by Andy Mateja

As Grant & Lee settled down to a protracted siege outside of Richmond and Petersburg, Lee was becoming restless and unwilling to completely surrender the initiative to his Union antagonists.
Believing Washington was stripped of protective troops to fill the Grant’s huge casualty losses of the past 40 days and probably vulnerable to attack, Lee’s audacious nature took center stage with an audacious plan to divert attention from the siege and demonstrate to Washington DC and the rest of the North that the Army of Northern Virginia is still a dangerous threat. His plan was bold and unexpected by his opponents… detach the Second Corps under Jubal Early from his defensive line right under the noses of George Meade and Ulysses Grant and have this “mobile strike force” defeat Gen David Hunter’s Union forces in the important logistical center of Lynchburg VA move northward down the Shenandoah Valley, cross the Potomac River into Maryland, and threaten Washington DC. Elements of his plan were used effectively back in 1862 with Stonewall Jackson to divert men and supplies from McClellan’s advancing army and keep Lincoln and his advisors off balance and under constant duress.
1864 after all was an election year and it was Lee’s strategic goal to seize the initiative during the summer months and prove to the Northern voters that despite Grant’s costly efforts to overwhelm Lee’s smaller and poorly supplied forces (with Lincoln’s TOTAL support), the Confederate Army was still able to move freely and threaten vital Northern industrial and population centers….including Washington DC. The hopeful result would be that the voters would no longer support Lincoln’s war effort and perhaps vote him out of office.
Jubal Early began the movement of his forces (now called the Army of the Valley District) on June 13th and easily defeated Hunter’s forces that retreated westward into the Alleghenies. Early left a force behind to secure Lynchburg and moved northward with less than 15,000 troops , ordering his cavalry to destroy the B&O railroad bridges while he captured Winchester and Harpers Ferry. Confederate President Jefferson Davis also wanted Early to free the rebel prisoners at Point Lookout (almost 100 miles from Wash DC) which now complicated Lee’s original strategy. To further complicate matters, Early’s forces decided to enjoy a Fourth of July “feast” at Martinsburg which slowed down his planned advance on Washington DC. When Early did move in Maryland he ran into a makeshift Union defensive force commanded by Gen Lew Wallace of Shiloh notoriety. After collecting over $200,000 from Hagerstown and Frederick, Early thought he was facing only local militia and ordered his commanders to “brush them aside” and continue the advance. Wallace delayed Early’s advance through a hard fought battle at Monocacy Junction on July 9th which bought valuable time for the defense of Washington DC which Lincoln and the War Dept now realized was Early’s target. Speed was now of the essence for both sides.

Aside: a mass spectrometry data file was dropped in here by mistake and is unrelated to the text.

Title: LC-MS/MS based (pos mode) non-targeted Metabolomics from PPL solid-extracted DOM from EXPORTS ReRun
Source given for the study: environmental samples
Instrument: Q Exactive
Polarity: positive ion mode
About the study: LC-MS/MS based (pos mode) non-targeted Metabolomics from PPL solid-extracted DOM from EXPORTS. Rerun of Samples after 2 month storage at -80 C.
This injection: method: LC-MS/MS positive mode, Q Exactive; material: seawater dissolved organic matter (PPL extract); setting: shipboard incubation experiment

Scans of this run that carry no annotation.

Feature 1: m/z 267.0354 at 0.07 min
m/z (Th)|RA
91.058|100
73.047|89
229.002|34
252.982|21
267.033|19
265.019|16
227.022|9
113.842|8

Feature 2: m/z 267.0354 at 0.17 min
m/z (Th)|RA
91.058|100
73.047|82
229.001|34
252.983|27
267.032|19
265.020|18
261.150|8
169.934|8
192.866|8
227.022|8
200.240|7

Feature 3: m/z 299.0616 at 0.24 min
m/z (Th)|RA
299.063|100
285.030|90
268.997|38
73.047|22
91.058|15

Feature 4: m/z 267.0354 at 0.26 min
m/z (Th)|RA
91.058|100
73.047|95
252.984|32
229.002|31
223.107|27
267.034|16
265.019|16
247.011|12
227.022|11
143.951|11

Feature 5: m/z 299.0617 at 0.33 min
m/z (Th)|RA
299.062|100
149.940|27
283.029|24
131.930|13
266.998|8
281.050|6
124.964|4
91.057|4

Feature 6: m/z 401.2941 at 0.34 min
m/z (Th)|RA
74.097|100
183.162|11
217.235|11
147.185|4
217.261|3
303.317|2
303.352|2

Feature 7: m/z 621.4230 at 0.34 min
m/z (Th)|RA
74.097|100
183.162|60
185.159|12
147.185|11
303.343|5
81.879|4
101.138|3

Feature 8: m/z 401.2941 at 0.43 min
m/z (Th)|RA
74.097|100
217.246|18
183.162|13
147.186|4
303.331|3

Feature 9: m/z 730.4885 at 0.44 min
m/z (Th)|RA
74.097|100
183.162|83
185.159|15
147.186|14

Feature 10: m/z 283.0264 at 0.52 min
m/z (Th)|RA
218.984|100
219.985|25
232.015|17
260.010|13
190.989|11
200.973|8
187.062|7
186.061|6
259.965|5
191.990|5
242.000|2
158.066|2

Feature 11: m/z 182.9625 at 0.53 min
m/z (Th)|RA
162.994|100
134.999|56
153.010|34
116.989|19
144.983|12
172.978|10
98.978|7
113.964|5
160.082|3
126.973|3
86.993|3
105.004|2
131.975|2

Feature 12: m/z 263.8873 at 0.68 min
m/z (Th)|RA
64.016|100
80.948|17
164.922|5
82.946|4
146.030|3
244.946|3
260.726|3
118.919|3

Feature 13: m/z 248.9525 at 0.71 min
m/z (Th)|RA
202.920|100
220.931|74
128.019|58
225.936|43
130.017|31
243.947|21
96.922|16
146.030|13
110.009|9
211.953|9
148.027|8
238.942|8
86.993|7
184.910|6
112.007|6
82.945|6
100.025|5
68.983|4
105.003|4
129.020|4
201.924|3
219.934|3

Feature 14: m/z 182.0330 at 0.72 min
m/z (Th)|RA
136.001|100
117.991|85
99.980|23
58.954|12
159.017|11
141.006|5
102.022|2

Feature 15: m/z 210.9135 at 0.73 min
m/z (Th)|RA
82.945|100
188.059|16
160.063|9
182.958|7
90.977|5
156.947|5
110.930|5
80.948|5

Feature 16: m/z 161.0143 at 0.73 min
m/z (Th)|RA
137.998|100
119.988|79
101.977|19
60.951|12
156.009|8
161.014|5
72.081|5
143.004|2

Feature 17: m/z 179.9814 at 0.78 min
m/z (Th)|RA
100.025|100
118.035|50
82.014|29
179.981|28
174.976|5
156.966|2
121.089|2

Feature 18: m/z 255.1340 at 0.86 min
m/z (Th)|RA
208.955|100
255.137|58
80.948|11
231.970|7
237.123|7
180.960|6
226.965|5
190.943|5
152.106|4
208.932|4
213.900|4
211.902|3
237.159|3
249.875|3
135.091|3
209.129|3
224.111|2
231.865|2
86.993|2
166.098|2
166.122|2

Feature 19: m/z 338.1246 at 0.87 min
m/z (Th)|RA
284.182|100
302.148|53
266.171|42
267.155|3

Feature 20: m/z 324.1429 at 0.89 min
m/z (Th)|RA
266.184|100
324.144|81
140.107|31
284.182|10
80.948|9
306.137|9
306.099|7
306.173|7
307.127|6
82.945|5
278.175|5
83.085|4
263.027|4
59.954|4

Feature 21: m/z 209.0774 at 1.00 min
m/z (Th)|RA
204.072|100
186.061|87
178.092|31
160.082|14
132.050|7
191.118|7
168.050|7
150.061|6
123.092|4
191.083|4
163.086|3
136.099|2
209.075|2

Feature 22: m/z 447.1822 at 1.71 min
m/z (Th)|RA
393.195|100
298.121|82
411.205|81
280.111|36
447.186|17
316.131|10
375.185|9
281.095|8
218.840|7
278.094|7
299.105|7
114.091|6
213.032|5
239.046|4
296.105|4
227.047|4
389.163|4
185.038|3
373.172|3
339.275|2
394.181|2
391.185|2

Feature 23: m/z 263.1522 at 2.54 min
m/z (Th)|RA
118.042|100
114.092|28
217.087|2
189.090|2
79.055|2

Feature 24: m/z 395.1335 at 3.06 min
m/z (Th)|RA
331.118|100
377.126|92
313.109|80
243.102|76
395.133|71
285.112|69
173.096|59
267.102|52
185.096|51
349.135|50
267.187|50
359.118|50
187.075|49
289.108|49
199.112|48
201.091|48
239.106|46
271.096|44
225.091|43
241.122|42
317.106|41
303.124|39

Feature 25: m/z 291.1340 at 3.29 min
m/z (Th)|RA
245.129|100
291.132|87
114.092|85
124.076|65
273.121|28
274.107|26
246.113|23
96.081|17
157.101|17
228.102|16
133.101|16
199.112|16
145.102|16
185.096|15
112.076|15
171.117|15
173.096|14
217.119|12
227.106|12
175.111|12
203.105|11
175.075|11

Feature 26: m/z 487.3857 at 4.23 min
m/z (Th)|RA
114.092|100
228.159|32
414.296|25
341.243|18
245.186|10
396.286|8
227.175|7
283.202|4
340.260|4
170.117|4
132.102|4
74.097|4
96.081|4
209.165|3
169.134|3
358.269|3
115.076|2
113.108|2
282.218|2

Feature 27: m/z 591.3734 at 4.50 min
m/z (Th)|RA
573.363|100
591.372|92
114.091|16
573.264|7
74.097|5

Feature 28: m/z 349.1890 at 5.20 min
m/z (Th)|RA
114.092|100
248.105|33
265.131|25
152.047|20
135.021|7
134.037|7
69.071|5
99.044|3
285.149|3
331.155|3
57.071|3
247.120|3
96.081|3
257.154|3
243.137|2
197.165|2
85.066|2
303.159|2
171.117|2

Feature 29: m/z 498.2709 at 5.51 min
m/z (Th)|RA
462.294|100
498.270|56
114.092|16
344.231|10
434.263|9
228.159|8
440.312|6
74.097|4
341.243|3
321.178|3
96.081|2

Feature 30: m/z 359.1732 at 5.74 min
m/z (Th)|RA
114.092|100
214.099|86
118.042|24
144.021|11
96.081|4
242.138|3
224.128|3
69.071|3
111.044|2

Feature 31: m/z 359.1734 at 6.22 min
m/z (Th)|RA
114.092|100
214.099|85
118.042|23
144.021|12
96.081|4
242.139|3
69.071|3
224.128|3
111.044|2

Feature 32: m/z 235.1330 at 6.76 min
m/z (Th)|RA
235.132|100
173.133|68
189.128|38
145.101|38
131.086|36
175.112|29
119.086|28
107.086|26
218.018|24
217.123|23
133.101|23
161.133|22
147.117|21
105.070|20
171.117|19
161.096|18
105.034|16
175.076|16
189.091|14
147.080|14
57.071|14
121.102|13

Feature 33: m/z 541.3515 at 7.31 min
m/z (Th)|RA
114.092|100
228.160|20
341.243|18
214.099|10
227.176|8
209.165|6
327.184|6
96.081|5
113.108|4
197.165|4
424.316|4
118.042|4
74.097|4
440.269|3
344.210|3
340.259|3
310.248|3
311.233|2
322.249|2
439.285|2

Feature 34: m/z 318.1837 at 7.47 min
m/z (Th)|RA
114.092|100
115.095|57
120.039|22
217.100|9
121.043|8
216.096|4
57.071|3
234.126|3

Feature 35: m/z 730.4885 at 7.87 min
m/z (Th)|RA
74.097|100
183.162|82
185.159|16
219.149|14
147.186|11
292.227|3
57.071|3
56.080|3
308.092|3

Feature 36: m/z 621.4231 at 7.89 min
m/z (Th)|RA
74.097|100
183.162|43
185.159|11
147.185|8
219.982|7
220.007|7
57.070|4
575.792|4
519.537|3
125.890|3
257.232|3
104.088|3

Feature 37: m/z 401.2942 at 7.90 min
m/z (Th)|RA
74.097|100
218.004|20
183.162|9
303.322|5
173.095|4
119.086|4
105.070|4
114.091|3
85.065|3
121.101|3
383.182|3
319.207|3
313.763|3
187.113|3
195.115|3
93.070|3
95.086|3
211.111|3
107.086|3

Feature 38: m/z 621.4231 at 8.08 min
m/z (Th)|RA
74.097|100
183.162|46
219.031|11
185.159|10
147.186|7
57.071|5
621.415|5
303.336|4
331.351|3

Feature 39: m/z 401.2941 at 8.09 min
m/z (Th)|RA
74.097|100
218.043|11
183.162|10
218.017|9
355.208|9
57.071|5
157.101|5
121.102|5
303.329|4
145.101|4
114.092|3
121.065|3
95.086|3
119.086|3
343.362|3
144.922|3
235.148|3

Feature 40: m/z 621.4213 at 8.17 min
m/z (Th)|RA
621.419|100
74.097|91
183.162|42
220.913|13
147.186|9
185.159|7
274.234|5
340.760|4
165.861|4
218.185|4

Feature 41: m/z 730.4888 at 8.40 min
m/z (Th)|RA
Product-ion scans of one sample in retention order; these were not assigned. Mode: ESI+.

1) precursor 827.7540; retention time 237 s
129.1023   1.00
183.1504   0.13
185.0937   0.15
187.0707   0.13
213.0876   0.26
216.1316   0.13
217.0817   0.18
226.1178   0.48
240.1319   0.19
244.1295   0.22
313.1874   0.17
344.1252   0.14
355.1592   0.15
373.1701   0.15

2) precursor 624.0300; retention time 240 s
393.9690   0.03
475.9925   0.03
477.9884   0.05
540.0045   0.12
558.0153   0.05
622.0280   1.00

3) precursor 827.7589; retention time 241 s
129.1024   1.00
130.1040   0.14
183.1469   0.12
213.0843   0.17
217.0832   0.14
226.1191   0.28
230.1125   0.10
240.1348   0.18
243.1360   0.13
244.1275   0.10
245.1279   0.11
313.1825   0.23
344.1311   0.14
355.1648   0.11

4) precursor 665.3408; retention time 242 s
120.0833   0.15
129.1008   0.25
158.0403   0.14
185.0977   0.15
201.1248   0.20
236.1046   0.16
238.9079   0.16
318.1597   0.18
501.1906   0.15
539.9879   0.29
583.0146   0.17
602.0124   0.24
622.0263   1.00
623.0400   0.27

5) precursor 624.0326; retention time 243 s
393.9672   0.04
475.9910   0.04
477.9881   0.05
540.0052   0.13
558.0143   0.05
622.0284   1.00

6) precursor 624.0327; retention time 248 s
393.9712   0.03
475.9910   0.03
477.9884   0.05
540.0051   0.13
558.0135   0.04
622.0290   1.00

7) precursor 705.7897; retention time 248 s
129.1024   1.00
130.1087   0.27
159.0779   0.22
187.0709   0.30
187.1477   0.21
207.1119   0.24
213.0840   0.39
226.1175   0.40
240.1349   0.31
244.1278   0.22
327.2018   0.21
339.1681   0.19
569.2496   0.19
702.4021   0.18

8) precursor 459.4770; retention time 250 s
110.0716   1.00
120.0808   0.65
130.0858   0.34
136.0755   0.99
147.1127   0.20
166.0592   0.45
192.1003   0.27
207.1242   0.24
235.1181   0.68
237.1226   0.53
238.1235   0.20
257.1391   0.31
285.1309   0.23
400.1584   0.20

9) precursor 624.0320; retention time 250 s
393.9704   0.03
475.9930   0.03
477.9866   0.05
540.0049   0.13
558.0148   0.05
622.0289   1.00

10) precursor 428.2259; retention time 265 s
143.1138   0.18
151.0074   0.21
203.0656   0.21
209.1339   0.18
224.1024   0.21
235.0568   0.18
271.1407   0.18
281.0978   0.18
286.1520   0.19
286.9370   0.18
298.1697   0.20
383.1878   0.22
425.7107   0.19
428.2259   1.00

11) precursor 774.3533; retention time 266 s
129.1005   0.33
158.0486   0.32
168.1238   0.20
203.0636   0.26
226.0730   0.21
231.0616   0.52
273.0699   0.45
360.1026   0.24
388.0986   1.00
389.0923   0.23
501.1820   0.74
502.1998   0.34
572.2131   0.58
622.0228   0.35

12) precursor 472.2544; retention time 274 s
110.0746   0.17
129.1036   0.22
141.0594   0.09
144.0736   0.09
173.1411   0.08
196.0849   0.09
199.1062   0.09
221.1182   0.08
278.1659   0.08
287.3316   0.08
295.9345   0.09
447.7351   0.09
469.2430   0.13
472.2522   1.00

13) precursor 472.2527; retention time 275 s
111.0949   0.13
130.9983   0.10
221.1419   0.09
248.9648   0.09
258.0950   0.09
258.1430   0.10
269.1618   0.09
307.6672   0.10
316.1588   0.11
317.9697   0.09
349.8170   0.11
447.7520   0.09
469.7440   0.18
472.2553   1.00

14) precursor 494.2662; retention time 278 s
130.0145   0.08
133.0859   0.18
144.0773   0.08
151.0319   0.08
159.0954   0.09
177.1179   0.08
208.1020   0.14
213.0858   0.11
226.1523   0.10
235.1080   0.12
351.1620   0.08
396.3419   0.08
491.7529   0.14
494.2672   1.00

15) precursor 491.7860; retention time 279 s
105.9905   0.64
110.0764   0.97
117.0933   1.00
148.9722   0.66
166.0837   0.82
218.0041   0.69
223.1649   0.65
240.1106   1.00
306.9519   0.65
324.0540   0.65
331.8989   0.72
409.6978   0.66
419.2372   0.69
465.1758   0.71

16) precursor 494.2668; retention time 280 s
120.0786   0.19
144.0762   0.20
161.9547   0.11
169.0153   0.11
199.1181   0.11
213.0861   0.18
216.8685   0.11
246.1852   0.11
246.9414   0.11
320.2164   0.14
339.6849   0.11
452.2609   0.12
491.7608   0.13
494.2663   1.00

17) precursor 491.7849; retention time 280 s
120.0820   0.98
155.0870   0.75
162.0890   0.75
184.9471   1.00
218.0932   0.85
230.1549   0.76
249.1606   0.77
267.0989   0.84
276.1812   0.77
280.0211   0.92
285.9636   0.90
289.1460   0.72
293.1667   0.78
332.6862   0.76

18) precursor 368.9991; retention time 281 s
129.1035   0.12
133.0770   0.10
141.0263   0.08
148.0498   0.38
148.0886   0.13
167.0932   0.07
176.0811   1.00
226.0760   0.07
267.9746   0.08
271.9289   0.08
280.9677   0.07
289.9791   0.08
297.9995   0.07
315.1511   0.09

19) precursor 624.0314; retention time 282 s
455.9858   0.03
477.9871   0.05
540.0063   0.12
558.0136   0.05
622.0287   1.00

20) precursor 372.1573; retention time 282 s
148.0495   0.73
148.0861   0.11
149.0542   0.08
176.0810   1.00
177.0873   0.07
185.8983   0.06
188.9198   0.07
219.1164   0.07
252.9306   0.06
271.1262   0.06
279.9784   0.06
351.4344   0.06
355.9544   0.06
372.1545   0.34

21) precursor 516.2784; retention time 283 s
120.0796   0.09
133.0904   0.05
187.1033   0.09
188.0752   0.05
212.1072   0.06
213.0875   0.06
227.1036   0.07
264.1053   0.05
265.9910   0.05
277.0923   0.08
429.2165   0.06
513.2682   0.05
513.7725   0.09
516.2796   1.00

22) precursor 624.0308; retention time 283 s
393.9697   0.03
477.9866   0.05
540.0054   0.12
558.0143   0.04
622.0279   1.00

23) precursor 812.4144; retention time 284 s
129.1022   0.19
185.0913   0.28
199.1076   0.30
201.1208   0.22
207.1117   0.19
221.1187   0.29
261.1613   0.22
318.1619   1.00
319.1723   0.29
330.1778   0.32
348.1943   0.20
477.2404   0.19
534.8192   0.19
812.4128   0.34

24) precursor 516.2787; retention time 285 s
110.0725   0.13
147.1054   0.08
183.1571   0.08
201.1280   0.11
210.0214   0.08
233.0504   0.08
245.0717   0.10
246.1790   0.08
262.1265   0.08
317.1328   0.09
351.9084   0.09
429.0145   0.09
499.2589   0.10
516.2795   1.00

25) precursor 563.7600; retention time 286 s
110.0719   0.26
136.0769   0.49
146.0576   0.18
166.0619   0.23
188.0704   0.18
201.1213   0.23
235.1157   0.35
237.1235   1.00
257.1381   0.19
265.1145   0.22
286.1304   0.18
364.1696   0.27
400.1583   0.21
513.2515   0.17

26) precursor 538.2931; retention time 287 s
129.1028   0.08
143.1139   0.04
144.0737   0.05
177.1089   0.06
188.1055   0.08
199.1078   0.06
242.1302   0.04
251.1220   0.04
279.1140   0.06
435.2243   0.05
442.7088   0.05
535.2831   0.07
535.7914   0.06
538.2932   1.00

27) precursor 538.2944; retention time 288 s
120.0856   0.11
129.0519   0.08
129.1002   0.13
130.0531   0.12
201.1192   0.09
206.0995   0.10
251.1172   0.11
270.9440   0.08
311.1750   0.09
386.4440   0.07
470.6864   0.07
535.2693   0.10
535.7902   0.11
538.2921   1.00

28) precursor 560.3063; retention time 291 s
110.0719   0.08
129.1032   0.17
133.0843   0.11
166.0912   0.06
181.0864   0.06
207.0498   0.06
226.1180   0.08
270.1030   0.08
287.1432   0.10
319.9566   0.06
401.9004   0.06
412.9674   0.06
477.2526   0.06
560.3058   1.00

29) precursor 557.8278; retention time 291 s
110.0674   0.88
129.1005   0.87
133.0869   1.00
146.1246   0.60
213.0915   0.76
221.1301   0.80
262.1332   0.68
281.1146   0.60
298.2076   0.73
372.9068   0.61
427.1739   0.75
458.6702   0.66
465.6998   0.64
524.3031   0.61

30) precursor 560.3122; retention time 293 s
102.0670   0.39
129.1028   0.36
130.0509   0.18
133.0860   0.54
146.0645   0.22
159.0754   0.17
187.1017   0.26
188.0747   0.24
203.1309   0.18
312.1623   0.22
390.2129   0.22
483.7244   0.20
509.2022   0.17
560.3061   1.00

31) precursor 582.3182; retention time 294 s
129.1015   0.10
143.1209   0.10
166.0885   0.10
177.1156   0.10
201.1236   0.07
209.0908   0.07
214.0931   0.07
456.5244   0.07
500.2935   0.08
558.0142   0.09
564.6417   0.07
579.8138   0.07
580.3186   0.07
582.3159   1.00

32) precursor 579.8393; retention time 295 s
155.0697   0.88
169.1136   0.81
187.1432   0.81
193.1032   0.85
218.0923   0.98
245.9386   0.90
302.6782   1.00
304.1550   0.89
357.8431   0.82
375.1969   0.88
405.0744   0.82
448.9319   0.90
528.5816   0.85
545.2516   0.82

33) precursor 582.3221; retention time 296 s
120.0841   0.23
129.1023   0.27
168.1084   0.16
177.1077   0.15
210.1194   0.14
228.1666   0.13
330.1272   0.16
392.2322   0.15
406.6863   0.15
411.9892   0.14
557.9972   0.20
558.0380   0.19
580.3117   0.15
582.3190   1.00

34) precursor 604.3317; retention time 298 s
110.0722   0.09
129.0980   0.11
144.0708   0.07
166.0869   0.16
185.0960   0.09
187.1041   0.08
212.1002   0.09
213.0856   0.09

When Grant learned of the danger to Washington DC, he dispatched the VI Corps and the newly arrived XIX Corps from New Orleans. Early finally arrived on the outskirts of Washington DC on July 11th – several days behind schedule. However his men were exhausted from the Monocacy battle and the hot dusty march in the oppressive 90+ degree July heat. Early was unable to launch an attack that day even thought the Union reinforcements had not yet arrived in strength? Early knew his one-and-only opportunity was slipping away…………
If Early had launched his attack that day near the Seventh Street Road there was a good chance he could have captured Abraham Lincoln, his wife Mary and other dignitaries at the Old Soldiers Home which Lincoln frequented on a regular basis at his “summer residence”. Lincoln however never one to shirk from danger, wanted to be on the scene and traveled with a small cavalry escort to Ft Stevens where much of the fighting was destined to take place. However only skirmishing occurred for the rest of the afternoon.
As Early planned for his attack the next morning , more than 20,000 Union troops arrived and filed into the outer defenses. This defense line had been mostly vacant the day before. After seeing the Union defenses now effectively manned, Early decided not to launch a full attack and instead settled on skirmishing. Lincoln and his party came under fire at this time on the parapets of Ft Stevens, with one of the party being wounded in the leg. Skirmishing escalated into cannon duels and troop engagements, with most of the fighting occurring where present day Walter Reed Hospital is located.
At day’s end Early decided no more could be accomplished there and with the return of much of his cavalry from the failed effort to free the prisoners at Point lookout, he decided to pull back and return to Virginia. Lack of aggressive Federal pursuit angered Lincoln who let his feeling be known to Grant. He wanted a commander assigned to the protection of the Washington DC region and Grant chose Gen Phillip Sheridan.
Lee, rather than having Early return to the main confederate force outside Petersburg, ordered Early to remain in the Shenandoah Valley to keep the threat on Washington DC alive through the fall months. Early and Sheridan began to square off in August but the advantage was still Early’s. It was at this dark period that Lincoln believed he would lose reelection which he shared with his cabinet. With both Grant and Sherman stalemated and Early still free to roam the Shenandoah Valley, he could not see how the Northern voters would continue to support his war efforts.
Little did Lincoln realize that a few short weeks later all would completely turn around 180 degrees and his reelection and ultimate victory would be reassured……………………………….